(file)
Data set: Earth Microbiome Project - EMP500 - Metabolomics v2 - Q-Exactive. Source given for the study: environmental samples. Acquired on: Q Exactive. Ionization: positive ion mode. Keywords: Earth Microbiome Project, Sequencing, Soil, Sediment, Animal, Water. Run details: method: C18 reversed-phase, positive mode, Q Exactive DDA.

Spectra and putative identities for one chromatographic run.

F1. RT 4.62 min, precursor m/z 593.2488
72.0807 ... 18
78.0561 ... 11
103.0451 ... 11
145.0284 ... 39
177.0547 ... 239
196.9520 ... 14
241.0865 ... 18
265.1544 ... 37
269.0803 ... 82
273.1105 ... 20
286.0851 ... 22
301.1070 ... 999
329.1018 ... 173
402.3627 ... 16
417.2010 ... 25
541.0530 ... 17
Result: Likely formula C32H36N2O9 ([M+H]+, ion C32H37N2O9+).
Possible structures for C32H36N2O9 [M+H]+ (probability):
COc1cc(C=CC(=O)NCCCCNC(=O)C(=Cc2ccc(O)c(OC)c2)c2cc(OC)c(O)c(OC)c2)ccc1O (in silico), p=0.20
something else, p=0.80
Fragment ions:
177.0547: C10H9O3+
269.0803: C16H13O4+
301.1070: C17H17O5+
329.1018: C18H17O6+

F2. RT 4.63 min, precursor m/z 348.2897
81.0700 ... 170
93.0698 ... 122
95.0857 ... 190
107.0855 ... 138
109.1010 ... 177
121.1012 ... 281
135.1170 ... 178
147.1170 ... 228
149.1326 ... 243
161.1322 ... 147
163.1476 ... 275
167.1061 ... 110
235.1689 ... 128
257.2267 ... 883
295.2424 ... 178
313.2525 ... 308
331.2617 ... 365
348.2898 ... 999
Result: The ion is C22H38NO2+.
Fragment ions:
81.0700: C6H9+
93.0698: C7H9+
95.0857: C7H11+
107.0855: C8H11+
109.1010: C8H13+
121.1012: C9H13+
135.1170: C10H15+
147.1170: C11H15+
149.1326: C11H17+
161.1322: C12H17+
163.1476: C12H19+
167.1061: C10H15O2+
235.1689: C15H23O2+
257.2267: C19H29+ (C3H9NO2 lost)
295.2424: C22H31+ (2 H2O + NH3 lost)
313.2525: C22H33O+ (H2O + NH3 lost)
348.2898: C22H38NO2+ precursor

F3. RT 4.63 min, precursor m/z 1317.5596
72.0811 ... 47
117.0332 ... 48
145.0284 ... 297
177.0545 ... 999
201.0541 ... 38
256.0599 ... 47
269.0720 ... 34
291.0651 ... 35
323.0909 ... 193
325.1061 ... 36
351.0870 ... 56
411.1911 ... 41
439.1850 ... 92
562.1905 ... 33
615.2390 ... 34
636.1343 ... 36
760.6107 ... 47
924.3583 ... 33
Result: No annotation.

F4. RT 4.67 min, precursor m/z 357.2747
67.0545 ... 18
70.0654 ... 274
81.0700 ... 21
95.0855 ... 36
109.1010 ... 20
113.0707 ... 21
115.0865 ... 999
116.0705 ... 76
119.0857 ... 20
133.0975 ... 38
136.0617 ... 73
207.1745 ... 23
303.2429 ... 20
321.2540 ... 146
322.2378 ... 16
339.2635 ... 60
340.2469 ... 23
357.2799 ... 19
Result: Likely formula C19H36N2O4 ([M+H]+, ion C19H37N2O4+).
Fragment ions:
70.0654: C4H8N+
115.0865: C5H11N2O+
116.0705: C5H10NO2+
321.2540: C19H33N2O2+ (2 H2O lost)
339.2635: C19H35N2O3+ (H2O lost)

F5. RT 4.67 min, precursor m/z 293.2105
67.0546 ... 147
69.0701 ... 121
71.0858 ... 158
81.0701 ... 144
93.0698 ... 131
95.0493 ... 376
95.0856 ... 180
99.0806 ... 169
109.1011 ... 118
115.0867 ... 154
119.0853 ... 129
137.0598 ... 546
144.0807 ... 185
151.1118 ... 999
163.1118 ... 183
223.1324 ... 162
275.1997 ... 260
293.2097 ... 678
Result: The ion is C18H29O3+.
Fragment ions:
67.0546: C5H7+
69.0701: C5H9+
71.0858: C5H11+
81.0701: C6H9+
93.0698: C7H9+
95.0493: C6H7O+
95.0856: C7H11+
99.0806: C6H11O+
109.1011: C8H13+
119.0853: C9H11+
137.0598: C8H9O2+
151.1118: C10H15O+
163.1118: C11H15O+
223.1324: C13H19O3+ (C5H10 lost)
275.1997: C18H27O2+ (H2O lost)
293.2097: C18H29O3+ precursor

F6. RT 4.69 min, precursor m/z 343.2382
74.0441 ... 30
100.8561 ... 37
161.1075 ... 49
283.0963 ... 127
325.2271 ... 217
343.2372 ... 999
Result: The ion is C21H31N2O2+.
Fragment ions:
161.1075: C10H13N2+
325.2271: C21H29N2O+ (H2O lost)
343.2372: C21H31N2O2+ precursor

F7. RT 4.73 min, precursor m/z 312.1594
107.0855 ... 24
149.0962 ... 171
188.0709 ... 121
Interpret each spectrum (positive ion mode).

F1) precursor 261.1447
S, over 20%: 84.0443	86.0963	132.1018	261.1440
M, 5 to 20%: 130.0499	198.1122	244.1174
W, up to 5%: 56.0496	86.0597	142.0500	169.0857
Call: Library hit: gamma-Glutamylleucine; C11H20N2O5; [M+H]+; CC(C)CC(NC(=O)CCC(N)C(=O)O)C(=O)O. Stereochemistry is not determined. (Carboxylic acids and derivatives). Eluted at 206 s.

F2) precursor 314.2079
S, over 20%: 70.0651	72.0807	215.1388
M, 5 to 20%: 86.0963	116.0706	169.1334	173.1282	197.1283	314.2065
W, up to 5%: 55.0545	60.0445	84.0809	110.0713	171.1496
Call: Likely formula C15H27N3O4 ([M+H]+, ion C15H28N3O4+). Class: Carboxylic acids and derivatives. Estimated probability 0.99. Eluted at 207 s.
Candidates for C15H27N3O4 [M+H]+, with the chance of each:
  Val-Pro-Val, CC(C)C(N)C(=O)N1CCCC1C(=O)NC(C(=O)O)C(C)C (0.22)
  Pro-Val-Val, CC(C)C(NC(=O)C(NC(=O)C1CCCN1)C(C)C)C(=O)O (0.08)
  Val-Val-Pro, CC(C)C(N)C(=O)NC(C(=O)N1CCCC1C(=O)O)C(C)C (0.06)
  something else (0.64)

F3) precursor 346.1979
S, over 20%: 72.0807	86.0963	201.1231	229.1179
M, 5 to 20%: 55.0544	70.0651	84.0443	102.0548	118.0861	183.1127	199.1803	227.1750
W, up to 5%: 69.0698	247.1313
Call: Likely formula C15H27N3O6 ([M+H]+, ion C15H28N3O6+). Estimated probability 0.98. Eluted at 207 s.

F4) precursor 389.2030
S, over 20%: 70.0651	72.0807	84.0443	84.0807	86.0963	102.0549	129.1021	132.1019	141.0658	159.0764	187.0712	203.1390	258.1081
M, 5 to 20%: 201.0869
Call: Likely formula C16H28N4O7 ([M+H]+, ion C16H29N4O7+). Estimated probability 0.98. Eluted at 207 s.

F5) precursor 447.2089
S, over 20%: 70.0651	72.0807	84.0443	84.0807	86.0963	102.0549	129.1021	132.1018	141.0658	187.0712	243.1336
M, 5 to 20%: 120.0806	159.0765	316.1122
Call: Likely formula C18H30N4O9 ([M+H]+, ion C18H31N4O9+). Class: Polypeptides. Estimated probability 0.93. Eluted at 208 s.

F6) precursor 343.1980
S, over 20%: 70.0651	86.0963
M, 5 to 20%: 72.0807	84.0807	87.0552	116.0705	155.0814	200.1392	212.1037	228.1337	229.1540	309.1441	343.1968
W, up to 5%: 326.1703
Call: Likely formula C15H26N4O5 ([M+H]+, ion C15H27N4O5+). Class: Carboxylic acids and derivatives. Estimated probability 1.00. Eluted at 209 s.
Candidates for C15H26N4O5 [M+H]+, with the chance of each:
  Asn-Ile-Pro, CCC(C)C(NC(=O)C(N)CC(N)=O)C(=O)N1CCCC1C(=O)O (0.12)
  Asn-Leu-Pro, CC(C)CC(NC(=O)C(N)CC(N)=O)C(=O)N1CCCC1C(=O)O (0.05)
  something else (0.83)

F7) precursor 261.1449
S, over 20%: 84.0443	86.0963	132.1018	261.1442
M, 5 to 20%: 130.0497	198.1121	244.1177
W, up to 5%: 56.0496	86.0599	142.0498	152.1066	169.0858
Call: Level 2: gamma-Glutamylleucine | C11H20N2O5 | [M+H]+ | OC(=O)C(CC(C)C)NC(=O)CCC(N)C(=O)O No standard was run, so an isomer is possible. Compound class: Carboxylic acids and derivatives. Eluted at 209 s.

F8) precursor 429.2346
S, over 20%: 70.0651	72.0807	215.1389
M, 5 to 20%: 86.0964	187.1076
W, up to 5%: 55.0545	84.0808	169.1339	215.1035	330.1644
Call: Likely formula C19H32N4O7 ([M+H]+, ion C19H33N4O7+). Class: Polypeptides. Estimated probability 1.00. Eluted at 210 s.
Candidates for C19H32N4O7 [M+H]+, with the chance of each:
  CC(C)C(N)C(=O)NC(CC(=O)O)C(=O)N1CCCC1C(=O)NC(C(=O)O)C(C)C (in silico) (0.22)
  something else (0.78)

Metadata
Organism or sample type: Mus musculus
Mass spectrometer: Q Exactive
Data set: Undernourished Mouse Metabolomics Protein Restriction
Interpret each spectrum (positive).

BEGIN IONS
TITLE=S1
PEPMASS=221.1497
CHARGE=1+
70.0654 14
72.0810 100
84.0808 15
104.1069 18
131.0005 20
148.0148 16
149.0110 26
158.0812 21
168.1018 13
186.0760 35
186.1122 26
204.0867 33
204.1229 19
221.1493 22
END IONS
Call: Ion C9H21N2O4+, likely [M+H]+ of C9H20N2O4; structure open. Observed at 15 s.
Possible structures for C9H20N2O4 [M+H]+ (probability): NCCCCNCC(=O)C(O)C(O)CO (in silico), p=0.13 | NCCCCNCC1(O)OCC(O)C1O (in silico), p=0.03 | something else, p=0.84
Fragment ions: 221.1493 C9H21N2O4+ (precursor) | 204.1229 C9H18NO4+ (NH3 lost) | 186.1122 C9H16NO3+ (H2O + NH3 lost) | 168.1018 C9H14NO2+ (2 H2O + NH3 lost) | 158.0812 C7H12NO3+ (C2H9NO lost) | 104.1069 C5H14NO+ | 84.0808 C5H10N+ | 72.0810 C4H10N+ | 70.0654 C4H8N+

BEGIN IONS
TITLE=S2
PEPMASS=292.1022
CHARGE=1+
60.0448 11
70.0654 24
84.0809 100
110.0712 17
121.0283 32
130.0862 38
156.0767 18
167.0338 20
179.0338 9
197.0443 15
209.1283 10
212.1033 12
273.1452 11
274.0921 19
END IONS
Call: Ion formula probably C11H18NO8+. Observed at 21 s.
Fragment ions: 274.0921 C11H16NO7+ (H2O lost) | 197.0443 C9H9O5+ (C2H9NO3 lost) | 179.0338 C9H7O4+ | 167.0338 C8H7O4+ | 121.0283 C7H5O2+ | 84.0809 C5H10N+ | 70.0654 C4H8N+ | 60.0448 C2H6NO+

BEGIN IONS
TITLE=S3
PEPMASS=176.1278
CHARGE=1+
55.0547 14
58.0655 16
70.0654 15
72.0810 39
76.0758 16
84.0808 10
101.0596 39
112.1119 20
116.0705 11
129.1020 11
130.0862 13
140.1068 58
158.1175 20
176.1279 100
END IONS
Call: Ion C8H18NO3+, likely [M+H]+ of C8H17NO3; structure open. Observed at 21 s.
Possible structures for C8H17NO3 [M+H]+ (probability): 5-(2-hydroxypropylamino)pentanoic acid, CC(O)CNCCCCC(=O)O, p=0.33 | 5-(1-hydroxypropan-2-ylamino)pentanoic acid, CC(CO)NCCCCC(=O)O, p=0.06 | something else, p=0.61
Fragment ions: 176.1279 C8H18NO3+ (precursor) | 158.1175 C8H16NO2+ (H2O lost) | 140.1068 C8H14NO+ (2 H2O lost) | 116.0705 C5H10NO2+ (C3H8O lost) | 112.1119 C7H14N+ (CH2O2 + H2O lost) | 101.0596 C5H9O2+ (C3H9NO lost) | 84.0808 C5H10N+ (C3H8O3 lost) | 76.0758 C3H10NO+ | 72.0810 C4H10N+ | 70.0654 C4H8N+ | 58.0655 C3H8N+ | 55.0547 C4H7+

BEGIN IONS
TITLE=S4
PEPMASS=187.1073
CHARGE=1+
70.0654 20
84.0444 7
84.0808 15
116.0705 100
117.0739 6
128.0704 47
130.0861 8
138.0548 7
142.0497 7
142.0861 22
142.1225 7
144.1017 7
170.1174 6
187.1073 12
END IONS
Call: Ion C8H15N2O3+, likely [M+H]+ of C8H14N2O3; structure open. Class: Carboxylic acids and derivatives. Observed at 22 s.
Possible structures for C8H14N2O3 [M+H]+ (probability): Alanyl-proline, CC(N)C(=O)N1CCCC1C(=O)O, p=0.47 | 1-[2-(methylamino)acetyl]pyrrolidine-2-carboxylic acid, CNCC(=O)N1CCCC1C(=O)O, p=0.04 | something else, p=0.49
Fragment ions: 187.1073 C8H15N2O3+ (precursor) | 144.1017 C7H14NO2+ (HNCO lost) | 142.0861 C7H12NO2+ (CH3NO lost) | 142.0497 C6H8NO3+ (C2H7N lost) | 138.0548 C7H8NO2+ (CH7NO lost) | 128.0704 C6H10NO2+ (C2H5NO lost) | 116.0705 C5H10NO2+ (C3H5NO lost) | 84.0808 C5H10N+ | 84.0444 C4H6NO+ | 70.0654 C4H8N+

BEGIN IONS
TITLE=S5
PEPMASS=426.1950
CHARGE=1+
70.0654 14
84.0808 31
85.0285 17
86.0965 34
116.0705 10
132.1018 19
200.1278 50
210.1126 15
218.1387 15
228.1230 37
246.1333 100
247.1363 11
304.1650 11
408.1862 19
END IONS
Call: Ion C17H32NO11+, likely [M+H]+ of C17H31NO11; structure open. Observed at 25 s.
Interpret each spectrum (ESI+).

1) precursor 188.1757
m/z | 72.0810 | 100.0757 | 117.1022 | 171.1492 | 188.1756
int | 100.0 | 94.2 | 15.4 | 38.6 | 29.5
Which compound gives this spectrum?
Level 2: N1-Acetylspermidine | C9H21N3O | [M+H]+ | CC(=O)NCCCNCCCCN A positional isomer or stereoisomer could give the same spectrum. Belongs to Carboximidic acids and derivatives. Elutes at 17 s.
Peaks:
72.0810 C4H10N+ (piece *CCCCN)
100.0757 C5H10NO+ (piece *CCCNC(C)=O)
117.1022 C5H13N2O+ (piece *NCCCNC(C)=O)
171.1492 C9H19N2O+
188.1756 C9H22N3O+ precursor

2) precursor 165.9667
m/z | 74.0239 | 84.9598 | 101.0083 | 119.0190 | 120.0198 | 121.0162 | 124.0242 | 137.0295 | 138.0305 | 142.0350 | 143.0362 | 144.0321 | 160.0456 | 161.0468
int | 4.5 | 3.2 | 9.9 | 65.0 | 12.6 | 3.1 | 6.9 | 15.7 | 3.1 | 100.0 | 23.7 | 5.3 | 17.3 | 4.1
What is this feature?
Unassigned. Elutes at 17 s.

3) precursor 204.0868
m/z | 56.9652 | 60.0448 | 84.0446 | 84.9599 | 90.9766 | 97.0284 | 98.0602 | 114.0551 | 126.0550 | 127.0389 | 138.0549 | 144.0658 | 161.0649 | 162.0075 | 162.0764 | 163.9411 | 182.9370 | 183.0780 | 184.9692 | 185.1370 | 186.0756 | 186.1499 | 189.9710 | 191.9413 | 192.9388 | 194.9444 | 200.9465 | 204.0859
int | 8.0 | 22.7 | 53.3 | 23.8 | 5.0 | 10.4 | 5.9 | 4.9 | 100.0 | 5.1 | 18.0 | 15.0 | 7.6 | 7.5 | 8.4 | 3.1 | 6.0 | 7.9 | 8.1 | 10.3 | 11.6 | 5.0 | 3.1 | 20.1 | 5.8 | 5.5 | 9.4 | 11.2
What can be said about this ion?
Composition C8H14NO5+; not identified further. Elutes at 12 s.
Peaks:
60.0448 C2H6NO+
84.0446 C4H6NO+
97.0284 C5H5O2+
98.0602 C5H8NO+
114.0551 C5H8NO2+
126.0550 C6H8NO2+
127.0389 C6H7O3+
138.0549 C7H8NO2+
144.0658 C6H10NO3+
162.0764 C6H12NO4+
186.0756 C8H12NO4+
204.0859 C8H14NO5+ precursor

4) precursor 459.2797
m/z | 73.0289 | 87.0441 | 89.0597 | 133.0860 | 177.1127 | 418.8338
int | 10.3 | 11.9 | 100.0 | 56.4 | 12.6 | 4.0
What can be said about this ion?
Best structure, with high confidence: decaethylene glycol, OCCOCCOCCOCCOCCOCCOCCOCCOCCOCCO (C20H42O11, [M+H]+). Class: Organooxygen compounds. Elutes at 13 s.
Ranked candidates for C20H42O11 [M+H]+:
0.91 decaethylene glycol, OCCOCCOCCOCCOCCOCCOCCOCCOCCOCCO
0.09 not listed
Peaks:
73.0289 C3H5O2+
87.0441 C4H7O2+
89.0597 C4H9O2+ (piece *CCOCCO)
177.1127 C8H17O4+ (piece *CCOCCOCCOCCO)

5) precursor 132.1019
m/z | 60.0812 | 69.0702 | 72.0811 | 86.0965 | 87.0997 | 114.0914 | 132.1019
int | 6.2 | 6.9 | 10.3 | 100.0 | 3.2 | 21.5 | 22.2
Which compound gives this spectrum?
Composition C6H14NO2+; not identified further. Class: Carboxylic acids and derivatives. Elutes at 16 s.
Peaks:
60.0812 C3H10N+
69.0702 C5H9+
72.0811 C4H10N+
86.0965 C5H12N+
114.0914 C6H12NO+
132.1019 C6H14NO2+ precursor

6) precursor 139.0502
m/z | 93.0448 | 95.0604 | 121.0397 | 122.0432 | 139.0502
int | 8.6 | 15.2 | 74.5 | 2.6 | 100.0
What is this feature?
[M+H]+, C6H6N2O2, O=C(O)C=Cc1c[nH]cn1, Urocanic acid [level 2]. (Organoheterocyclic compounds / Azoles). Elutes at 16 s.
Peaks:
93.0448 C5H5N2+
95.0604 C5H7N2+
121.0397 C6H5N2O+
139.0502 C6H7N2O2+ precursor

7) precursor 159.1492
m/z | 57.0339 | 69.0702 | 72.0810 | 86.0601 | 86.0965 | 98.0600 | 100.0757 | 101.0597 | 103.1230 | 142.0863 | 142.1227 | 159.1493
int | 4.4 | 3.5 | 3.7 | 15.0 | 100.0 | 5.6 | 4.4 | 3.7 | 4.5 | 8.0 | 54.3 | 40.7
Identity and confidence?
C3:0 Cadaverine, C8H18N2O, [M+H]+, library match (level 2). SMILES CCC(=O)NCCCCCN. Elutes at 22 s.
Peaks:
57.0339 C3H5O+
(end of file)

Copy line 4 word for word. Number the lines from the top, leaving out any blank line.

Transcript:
72.0807 ... 18